There are just not as many consumer protections in the secondary market, where timeshares get resold, he said. "We're kind of where the used car industry was in 1962," he said.
Poor investment
Some desperate owners try to hand timeshares back to the resort developer under a so-called quit claim deed. But resorts won't take them unless they think they can resell the property, experts say.
Not all timeshares are equal. The cream -- say a Disney resort -- holds its value better than the rest. "If you bought a converted motel room in 1982 in Gatlinburg, Tenn., for the first week of December ... I don't think it has a whole lot of economic life," Nusbaum said.
People have to give up thinking that timeshares are a financial or real estate investment, he added. It's a lifestyle investment, and its real value is the use owners get out of it.
But Bernie Wiklund hasn't been to his Cape Cod timeshare in nearly seven years. The retired engineer who lives in Ramsey, Minn., is working as a security guard to make ends meet, and can't afford to fly out to Cape Cod, or fork out $1,000 a year in fees.
He's advertised his two-week timeshare on Craigslist for nearly six years and marked it down to $5,000, a fraction of the more than $14,000 he paid in the 1980s. He's gotten responses, but only people trying to sell the timeshare for him -- for a fee.
"I'd like to retire," he said. "I'm 72."
Kim Holbrook knows the feeling. The 56-year-old Brooklyn Park, Minn., resident has been trying for six years to sell the four timeshares she and her husband bought years ago when they lived in the South and the resorts were quick getaways.
Now the children are grown, and she and her husband are spending more than $2,000 a year in annual fees on properties that they don't use like they used to. She can exchange some of the timeshares for stays at resorts in different places, she said, but there are fees for that, too.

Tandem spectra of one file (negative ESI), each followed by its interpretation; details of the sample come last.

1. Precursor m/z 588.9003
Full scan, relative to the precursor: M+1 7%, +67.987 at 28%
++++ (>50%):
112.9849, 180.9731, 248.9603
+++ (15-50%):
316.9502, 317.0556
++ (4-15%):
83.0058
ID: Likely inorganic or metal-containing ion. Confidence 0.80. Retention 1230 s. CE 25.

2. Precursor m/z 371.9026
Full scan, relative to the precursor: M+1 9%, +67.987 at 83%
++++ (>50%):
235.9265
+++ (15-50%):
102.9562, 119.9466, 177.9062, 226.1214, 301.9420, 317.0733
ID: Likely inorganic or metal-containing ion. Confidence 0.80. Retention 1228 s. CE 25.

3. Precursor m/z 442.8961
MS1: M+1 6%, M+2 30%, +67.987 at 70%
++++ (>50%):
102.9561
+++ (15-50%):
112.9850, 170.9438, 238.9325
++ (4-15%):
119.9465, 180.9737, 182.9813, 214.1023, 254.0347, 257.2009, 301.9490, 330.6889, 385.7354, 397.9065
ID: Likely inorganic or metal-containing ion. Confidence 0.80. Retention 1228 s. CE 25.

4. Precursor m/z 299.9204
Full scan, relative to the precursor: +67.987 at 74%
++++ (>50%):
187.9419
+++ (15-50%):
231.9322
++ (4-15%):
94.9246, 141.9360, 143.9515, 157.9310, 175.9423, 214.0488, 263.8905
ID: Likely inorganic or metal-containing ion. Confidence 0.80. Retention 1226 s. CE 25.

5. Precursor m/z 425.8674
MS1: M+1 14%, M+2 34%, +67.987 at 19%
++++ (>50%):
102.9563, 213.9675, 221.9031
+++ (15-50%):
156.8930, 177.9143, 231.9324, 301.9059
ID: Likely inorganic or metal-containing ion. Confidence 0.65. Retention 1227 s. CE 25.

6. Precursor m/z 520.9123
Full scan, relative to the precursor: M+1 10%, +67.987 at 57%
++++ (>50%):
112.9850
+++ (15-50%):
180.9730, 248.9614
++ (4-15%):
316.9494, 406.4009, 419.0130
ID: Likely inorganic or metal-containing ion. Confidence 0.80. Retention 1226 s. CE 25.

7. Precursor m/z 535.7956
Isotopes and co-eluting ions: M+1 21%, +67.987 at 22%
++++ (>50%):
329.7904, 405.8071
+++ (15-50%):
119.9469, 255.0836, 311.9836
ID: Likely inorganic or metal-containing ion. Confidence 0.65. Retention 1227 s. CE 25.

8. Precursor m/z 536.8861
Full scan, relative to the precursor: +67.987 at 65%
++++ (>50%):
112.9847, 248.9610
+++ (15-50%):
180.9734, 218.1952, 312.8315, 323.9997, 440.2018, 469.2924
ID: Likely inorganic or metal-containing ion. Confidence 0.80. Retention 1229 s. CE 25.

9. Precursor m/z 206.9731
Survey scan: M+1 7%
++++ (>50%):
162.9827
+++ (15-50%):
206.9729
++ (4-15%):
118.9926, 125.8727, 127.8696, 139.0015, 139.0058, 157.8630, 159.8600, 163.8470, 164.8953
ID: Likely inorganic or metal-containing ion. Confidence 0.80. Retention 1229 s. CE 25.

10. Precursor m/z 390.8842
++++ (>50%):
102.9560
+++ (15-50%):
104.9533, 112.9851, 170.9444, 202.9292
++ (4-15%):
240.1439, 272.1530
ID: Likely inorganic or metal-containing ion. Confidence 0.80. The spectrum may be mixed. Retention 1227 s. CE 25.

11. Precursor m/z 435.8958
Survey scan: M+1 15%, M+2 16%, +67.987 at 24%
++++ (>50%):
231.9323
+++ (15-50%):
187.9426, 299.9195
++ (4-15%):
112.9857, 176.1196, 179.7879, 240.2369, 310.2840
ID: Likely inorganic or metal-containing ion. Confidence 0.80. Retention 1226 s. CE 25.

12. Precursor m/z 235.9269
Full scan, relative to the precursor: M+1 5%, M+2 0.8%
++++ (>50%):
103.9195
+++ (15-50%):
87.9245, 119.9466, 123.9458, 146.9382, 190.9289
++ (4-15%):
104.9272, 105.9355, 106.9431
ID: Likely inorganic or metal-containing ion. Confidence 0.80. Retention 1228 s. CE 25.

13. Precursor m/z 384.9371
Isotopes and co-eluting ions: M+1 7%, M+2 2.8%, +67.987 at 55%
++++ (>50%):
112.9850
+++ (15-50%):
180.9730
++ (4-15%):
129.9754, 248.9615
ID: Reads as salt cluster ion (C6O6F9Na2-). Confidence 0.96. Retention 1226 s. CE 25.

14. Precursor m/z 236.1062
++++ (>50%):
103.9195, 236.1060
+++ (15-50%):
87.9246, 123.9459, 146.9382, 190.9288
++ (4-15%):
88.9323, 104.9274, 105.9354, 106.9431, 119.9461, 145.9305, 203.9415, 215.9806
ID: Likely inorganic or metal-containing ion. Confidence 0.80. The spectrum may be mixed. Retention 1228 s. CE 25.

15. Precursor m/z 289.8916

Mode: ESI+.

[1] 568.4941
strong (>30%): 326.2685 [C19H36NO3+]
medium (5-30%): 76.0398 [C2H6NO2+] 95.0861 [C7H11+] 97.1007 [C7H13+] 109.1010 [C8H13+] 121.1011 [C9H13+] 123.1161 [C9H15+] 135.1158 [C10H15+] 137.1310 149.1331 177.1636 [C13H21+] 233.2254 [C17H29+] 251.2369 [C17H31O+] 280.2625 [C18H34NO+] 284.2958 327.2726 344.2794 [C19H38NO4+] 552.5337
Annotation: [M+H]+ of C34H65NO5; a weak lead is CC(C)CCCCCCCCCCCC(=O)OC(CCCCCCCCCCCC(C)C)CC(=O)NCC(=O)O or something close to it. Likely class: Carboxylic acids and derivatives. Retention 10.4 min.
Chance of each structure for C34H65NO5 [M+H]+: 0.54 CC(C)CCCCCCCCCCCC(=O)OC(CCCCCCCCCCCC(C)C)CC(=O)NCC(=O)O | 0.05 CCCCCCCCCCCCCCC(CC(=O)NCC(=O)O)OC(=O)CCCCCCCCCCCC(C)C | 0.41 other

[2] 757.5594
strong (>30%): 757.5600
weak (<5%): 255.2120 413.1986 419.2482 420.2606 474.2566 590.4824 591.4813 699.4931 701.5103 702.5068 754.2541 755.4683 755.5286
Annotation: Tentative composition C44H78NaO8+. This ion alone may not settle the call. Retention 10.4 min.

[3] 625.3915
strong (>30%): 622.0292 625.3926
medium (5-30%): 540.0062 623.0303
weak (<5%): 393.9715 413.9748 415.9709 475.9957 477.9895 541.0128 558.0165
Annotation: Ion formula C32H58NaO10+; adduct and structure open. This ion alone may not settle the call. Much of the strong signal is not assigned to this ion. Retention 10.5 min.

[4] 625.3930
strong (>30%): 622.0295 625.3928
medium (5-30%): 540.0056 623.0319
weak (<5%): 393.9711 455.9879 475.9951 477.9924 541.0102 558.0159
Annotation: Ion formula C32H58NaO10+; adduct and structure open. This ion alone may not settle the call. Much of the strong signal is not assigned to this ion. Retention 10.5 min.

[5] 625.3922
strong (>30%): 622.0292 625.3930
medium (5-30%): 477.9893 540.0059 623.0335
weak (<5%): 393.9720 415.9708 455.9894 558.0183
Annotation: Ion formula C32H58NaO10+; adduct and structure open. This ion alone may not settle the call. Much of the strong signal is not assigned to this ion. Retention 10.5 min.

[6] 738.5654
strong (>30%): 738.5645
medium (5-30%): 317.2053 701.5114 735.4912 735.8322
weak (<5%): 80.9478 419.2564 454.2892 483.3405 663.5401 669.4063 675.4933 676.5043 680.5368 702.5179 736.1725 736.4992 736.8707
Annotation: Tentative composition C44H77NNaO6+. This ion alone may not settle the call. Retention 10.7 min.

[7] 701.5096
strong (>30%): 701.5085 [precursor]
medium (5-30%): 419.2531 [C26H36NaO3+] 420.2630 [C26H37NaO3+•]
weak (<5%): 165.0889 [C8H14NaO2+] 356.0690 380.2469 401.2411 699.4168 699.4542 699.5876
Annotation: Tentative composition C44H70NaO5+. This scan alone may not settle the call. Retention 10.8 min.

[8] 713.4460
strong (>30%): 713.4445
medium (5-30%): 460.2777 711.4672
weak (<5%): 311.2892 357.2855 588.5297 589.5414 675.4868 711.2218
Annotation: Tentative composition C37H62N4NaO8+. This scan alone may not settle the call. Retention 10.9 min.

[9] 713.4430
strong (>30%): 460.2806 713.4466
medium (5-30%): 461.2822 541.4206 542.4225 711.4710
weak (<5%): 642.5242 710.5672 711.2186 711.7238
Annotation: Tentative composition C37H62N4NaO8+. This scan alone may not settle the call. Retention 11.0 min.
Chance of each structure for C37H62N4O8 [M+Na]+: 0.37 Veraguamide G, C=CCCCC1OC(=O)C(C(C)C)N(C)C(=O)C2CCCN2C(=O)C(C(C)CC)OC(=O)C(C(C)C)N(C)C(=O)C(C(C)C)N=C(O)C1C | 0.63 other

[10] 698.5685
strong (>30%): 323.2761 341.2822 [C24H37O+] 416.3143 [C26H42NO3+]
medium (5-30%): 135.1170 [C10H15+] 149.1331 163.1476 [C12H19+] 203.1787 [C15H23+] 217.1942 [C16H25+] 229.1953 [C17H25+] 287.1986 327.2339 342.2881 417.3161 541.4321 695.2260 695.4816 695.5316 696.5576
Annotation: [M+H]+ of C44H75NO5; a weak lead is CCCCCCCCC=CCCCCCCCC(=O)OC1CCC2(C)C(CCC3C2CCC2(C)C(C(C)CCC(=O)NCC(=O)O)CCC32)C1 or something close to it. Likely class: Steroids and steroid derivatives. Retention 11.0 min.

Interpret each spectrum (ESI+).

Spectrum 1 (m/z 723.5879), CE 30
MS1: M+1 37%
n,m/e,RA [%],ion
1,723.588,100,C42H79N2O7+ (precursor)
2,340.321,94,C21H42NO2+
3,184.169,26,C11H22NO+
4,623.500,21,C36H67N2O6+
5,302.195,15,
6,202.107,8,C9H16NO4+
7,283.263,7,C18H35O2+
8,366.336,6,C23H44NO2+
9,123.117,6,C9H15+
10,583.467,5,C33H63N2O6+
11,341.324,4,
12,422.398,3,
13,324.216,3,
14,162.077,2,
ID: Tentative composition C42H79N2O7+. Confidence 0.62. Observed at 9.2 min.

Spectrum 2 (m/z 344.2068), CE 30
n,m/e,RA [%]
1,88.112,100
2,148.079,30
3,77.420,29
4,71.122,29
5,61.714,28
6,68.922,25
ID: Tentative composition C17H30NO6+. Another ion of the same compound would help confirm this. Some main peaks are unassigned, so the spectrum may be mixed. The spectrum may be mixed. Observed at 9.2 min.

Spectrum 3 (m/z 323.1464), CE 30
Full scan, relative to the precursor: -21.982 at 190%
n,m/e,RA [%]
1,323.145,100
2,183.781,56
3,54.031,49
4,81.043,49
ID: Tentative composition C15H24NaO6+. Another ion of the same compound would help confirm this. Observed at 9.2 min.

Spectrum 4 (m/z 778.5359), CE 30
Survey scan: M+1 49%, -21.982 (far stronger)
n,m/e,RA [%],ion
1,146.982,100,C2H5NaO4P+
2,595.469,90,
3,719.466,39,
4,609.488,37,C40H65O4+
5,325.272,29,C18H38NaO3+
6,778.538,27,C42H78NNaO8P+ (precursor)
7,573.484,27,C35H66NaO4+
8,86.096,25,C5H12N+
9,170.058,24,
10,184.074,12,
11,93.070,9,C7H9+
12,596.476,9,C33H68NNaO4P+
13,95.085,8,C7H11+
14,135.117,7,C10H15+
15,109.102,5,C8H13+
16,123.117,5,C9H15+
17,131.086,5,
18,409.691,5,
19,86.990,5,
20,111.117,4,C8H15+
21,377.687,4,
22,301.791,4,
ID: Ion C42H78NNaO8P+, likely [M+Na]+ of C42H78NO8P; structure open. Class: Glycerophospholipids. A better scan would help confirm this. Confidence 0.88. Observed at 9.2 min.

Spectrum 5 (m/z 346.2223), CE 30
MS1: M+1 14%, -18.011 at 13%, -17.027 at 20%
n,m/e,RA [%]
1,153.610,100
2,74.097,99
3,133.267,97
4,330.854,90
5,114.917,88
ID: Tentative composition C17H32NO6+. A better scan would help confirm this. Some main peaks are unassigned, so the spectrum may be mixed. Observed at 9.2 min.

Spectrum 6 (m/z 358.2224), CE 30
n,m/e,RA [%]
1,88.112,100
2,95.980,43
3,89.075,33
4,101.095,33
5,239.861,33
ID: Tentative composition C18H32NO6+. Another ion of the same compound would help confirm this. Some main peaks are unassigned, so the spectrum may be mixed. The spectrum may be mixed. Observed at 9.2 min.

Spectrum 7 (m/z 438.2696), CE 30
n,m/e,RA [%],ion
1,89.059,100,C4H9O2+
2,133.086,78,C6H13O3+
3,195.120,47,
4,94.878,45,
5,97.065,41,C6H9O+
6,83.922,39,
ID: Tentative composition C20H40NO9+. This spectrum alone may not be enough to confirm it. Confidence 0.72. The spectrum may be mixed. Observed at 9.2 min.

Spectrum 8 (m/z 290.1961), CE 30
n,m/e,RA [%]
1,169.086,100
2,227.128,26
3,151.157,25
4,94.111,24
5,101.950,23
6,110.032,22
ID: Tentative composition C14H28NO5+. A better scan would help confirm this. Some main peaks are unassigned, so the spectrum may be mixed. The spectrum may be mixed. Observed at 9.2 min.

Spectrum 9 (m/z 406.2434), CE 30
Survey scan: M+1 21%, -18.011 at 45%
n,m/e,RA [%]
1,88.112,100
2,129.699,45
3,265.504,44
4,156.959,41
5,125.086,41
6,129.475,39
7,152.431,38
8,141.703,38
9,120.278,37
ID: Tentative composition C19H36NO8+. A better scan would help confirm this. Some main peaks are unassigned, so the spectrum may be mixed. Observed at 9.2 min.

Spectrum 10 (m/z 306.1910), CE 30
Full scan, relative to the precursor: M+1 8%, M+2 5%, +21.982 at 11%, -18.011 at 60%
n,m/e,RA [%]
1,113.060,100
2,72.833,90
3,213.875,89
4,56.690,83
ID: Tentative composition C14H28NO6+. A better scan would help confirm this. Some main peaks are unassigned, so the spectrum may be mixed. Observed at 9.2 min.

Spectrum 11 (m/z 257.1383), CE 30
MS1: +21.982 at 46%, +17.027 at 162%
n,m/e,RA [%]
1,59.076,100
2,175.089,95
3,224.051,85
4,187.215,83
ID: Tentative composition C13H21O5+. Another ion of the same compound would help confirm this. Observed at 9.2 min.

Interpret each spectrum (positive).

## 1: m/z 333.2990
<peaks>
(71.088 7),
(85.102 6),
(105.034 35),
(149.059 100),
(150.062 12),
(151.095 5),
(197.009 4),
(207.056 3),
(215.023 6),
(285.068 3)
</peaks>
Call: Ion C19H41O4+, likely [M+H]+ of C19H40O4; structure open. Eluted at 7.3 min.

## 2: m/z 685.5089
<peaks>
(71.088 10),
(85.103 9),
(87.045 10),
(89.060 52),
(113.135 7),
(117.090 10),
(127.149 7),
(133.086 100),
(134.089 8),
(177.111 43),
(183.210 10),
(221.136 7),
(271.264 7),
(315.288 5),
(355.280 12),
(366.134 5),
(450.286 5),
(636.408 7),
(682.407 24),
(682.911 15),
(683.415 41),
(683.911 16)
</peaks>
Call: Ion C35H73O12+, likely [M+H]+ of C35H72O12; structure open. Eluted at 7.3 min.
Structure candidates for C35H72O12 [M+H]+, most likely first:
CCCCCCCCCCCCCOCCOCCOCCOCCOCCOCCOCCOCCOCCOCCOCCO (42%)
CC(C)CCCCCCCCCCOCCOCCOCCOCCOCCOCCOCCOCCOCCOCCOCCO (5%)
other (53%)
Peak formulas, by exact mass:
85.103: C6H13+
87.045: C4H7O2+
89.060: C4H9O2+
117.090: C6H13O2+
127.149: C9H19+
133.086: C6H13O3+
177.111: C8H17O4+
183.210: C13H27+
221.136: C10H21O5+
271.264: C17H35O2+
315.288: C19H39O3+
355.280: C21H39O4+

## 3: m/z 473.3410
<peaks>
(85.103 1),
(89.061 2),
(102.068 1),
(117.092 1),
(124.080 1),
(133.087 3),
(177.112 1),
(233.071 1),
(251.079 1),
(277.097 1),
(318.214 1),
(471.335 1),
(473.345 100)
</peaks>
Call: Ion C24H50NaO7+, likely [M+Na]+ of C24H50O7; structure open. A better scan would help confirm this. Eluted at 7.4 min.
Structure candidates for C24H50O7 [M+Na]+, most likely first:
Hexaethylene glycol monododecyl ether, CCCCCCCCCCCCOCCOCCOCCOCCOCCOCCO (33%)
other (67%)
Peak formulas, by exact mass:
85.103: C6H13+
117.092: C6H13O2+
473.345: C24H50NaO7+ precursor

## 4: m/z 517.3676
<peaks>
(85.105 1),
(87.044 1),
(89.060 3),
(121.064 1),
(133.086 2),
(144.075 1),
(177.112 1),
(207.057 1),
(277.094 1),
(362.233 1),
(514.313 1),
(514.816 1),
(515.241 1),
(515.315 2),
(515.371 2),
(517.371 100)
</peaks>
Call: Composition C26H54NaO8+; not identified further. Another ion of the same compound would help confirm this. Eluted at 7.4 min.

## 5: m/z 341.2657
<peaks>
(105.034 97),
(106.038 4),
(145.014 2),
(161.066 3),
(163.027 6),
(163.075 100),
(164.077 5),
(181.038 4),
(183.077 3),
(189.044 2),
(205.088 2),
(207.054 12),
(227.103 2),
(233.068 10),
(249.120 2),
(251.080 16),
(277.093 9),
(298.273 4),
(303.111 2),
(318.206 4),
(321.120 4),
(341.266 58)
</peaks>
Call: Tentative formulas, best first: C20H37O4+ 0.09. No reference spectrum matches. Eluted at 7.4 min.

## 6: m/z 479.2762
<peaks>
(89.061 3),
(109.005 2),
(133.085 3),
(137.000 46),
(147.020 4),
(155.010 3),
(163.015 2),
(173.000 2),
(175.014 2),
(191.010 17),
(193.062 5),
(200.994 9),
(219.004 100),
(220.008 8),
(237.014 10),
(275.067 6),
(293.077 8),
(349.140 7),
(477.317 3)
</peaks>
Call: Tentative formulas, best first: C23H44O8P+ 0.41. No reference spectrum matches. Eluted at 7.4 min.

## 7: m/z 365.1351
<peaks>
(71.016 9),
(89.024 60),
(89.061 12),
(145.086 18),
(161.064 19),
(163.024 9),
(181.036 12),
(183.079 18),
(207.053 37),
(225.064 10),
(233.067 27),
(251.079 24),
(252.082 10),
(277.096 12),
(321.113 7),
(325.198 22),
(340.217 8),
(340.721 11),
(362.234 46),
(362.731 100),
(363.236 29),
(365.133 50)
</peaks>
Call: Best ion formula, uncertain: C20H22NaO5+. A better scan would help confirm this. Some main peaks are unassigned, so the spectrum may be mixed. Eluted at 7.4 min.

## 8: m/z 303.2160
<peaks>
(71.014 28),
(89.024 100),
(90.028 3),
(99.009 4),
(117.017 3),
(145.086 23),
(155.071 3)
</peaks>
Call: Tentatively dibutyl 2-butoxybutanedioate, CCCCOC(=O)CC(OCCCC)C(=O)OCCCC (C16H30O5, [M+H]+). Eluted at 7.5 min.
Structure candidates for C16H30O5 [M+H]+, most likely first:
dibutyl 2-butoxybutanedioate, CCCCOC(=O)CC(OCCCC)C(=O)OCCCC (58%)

Her advice for first-time buyers: Don't. "There isn't a market. You can't resell," Holbrook said. "Everything I've seen ... it's for pennies on the dollar."
That's great news for buyers, of course. Mike Spillane, 67, picked up his eighth timeshare weeks ago: a one-week stay in a four-bedroom, four-bath unit in historic Williamsburg, Va. It's a "gold crown rated" unit, referring to a timeshare exchange system's top rating, that would cost as much as $30,000 if he bought it directly from a resort developer.

Friday, March 25, 2011

Spring Cleaning? Gadgets to dump

 Certainly, I am all about

From here

The common rap against technology is that it leads to an accumulation of devices. But the nature of technology is changing. Fewer products are doing more tasks — all accomplished by countless lines of massless software code.
And so we no longer need to accumulate products. If anything, we can cut down. The question is, Which can be replaced and which are fine, or even preferable, to keep? It is plain as day that paper maps and Rolodexes have given way to their digital counterparts. But what else can you get rid of? Here is a list of common consumer technologies and products and a somewhat opinionated judgment on whether to keep or pitch it.
DESKTOP COMPUTER Lose it. You may have one now, but are you really going to replace that deskbound PC when it becomes out of date? Assuming you are not a hardcore gamer or a video editor, laptops have all the necessary computing power the average user needs. If you want to replicate that desktop experience, you can always connect your laptop to a larger display and keyboard.